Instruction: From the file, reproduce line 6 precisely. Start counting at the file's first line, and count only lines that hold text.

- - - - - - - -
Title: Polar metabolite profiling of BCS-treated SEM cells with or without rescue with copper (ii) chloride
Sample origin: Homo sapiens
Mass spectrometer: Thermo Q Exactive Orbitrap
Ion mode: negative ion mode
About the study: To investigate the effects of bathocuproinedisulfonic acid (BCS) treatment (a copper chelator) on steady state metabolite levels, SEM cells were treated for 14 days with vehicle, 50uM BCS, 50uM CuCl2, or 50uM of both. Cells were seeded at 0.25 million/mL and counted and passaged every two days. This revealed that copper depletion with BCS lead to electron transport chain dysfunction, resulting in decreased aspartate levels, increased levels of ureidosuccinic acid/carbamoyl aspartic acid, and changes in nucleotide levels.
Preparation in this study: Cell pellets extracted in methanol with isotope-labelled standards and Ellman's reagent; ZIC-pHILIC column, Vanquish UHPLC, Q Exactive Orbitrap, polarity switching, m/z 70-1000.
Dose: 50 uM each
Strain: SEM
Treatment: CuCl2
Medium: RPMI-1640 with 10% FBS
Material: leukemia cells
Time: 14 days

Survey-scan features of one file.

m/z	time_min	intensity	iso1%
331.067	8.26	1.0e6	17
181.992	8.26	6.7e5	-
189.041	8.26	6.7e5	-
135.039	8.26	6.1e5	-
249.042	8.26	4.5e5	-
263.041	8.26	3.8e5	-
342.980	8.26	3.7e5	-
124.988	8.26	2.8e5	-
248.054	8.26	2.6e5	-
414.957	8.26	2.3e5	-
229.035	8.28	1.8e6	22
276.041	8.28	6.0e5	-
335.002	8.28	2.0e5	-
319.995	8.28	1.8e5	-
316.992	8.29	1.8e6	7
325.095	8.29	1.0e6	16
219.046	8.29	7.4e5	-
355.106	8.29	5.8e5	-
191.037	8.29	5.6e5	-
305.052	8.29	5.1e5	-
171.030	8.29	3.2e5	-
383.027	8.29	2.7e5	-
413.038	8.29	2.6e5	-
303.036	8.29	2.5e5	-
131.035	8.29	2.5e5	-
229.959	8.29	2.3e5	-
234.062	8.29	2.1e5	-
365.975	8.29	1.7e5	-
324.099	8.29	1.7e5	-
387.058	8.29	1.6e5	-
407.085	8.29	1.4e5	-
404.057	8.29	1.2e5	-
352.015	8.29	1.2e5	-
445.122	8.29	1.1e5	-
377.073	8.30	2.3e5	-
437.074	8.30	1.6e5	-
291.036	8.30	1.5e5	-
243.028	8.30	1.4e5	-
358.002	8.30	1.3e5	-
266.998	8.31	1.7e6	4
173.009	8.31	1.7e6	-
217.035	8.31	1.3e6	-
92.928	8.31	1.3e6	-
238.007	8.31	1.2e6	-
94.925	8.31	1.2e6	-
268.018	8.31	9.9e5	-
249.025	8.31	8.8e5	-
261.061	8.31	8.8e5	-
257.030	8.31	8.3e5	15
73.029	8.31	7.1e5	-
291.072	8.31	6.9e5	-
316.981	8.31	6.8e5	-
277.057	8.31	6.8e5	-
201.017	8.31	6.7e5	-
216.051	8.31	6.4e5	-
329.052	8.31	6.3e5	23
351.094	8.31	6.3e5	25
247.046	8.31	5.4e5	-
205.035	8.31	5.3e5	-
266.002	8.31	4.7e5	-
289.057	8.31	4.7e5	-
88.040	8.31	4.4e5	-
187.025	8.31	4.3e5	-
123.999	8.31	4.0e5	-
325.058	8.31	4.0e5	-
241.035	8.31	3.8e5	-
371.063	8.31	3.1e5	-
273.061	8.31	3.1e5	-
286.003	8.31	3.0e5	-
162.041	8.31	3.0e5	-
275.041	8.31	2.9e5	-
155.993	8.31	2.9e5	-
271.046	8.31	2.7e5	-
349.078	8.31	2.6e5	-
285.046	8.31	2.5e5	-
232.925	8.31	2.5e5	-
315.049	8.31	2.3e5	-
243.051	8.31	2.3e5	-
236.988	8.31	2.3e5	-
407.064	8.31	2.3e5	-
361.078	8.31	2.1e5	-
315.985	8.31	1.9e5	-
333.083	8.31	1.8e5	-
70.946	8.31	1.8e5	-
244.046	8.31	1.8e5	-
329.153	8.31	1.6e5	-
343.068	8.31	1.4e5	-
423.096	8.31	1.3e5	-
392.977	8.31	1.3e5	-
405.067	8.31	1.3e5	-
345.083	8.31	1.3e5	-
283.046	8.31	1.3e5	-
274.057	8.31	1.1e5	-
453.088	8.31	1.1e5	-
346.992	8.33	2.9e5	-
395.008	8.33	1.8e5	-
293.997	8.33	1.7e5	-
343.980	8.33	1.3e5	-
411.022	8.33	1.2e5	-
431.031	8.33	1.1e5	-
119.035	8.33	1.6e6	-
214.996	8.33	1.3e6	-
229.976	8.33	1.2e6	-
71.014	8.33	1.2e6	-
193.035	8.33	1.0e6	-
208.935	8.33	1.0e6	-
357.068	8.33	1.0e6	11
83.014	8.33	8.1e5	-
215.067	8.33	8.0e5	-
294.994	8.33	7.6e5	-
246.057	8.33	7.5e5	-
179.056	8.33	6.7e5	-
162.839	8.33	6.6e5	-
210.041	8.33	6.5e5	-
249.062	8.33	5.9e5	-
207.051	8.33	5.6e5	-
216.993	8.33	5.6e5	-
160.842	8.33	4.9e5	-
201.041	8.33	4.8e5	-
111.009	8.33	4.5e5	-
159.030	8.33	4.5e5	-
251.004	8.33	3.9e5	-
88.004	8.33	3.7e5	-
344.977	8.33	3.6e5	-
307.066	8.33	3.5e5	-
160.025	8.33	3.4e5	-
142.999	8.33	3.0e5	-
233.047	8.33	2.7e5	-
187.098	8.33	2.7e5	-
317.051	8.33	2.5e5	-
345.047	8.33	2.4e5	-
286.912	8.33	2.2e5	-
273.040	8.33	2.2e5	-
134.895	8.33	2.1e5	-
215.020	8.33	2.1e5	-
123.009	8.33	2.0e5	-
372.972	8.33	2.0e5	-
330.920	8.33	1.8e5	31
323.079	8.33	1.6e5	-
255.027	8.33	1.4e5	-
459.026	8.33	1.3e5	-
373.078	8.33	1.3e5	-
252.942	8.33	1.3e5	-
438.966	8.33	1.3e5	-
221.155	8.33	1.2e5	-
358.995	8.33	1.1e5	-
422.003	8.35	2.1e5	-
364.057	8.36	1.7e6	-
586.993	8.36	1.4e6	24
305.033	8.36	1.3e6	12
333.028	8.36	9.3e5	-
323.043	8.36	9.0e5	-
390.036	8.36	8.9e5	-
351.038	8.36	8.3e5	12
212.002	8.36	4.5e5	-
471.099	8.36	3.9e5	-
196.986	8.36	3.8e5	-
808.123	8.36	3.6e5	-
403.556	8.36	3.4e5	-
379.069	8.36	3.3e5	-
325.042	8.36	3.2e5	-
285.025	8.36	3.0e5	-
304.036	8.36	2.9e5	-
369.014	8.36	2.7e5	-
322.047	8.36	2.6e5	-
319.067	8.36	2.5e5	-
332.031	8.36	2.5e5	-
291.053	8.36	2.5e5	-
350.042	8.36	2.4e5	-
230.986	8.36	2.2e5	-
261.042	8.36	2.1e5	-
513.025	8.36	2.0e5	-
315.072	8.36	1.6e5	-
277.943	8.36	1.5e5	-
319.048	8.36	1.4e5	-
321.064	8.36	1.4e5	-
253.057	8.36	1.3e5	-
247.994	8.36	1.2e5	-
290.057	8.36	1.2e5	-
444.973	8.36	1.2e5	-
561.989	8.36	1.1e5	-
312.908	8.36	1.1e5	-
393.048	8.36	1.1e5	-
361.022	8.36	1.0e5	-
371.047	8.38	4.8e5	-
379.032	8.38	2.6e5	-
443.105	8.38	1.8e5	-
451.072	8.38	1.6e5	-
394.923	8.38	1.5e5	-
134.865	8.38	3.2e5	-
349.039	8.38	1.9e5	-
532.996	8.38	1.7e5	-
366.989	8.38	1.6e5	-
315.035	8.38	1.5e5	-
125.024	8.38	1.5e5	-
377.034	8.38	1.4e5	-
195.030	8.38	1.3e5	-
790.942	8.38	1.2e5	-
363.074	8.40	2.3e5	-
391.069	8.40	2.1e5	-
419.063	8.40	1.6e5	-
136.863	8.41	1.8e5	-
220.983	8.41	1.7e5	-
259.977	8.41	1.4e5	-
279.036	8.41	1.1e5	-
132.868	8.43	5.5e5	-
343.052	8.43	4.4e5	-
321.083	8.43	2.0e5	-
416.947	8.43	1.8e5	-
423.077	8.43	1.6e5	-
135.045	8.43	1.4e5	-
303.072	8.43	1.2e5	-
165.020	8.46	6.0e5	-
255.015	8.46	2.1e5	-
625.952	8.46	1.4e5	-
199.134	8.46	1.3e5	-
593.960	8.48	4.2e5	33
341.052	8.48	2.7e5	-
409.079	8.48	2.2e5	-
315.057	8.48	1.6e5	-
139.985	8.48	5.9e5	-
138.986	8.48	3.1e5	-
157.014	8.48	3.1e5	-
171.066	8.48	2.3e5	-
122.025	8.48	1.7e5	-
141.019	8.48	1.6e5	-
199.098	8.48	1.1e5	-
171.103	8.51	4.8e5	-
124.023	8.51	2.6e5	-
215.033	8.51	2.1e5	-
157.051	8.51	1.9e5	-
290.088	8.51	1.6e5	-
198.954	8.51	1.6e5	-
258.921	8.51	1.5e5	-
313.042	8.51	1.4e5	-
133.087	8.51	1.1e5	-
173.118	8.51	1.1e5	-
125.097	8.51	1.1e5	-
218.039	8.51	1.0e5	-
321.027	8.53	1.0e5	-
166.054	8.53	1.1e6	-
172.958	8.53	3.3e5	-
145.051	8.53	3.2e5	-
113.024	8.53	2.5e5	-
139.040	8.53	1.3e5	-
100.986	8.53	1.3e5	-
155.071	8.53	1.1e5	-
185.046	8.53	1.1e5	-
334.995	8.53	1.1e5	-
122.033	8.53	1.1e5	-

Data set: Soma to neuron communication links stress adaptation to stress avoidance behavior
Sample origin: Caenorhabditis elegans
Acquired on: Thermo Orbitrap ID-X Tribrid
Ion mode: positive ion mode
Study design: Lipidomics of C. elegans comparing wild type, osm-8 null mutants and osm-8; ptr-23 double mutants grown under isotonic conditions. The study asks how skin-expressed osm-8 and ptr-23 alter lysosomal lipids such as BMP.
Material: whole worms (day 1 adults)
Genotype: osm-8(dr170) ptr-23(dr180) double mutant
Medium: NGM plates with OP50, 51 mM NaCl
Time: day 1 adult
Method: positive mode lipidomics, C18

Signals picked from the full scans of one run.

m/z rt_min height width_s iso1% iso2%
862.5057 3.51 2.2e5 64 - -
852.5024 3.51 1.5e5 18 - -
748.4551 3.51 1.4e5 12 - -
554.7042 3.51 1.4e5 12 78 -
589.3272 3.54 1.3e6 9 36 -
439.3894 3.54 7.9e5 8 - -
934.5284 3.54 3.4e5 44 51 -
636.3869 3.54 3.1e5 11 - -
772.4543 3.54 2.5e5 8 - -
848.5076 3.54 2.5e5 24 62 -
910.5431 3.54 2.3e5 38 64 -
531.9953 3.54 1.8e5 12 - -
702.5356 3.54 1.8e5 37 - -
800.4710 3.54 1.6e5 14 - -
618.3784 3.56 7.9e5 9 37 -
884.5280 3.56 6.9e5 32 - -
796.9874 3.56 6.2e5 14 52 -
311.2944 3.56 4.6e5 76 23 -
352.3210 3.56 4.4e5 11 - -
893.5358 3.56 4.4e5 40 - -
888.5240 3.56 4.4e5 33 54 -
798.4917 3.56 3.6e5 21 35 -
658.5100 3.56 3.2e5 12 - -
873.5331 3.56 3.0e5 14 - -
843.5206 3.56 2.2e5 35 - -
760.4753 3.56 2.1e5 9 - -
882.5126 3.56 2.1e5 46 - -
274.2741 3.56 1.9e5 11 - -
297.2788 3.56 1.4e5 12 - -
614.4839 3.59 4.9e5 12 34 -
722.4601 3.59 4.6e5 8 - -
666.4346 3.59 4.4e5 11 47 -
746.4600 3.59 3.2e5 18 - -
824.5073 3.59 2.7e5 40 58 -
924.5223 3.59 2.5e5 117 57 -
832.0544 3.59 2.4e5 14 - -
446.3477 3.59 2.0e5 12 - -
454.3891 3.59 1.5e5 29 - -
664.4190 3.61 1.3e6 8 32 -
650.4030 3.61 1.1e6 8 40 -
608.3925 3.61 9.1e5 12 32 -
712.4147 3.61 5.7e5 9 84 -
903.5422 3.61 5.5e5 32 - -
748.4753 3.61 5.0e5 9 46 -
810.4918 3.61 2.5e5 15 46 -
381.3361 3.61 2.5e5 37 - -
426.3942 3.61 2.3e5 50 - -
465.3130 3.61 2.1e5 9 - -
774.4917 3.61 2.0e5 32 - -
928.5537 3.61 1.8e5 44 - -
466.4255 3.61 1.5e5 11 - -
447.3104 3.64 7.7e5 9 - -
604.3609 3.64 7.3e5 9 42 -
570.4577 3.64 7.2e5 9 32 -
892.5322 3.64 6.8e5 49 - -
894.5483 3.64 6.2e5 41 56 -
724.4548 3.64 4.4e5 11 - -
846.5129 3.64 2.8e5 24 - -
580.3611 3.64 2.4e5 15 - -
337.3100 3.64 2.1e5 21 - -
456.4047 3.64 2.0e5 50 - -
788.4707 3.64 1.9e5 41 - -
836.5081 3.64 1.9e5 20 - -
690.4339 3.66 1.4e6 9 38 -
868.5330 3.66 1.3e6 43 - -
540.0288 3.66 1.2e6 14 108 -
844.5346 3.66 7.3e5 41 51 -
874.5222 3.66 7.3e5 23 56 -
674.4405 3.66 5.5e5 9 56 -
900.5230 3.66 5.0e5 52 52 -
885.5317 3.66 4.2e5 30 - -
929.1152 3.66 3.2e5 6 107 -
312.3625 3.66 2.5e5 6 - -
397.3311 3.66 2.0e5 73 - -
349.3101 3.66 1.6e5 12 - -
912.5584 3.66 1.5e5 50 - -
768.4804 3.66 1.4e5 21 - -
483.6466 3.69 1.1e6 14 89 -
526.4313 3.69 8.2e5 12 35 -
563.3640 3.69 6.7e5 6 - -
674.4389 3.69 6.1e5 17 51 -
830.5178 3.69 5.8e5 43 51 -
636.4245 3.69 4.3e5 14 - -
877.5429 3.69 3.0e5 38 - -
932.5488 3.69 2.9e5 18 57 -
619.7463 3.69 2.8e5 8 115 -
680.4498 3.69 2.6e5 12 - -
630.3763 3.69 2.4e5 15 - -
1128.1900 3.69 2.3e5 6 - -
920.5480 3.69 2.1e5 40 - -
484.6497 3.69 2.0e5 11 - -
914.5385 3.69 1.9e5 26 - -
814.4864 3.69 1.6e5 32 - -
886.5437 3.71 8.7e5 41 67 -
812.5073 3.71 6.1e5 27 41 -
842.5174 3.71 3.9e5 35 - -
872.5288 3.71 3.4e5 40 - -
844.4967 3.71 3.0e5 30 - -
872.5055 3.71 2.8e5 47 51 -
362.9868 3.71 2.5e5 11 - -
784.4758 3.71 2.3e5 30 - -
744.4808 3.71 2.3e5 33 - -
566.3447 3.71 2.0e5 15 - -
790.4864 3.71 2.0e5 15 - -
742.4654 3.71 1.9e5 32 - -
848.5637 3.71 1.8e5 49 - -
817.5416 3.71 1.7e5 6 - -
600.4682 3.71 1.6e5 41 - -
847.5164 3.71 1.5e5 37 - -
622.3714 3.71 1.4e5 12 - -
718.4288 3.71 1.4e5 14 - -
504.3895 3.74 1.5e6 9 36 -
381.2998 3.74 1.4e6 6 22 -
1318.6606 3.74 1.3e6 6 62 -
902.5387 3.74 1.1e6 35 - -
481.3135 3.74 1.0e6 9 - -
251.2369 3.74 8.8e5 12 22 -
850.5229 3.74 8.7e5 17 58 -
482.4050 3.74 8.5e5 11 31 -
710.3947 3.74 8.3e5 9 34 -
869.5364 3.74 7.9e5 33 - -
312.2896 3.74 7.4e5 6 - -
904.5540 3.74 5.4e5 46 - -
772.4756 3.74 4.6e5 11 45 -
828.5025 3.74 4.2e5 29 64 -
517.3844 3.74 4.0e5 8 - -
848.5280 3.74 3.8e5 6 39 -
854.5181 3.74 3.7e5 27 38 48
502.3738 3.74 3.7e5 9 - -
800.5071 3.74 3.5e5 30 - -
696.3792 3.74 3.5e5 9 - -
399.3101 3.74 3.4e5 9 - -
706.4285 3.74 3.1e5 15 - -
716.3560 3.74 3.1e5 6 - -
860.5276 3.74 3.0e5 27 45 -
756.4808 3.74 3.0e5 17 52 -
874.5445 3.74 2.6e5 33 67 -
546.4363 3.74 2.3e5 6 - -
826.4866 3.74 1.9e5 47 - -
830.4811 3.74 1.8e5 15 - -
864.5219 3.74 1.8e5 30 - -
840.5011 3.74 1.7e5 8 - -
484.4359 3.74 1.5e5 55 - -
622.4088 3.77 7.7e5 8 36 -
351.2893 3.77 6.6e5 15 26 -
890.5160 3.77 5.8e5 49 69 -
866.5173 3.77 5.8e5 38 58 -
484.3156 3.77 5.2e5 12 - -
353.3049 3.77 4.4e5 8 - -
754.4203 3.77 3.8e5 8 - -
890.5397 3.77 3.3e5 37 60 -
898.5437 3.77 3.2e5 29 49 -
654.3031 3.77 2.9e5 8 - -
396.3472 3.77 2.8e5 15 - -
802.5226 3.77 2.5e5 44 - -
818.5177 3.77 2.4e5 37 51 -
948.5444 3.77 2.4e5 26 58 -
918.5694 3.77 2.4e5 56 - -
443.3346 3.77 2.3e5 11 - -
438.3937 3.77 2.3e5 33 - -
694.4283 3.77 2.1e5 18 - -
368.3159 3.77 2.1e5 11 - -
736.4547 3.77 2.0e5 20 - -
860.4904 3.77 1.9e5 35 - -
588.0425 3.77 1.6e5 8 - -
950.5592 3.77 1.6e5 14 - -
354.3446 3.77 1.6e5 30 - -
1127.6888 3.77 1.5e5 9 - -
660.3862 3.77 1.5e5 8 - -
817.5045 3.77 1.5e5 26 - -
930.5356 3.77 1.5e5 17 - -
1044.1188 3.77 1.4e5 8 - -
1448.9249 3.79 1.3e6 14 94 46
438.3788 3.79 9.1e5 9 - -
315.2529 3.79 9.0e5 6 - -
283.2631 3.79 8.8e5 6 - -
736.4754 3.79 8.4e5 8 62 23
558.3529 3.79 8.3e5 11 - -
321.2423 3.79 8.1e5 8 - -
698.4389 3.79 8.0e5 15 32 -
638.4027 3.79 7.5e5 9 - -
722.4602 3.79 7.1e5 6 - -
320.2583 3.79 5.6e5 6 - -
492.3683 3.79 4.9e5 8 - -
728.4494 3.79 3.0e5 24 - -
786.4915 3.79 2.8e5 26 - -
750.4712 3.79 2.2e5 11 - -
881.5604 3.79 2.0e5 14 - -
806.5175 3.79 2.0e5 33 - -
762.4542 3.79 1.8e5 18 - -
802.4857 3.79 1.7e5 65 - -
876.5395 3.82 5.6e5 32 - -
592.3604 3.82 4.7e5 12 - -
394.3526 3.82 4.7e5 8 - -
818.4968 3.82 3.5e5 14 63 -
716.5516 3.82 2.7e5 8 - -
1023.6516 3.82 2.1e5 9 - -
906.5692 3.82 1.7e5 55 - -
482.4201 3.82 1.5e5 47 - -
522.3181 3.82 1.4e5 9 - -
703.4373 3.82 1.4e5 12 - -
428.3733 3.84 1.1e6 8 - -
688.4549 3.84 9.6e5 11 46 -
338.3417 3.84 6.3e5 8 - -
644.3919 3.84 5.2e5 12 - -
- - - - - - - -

Preparation in this study: Cell pellets extracted in methanol with isotope-labelled standards and Ellman's reagent; ZIC-pHILIC column, Vanquish UHPLC, Q Exactive Orbitrap, polarity switching, m/z 70-1000.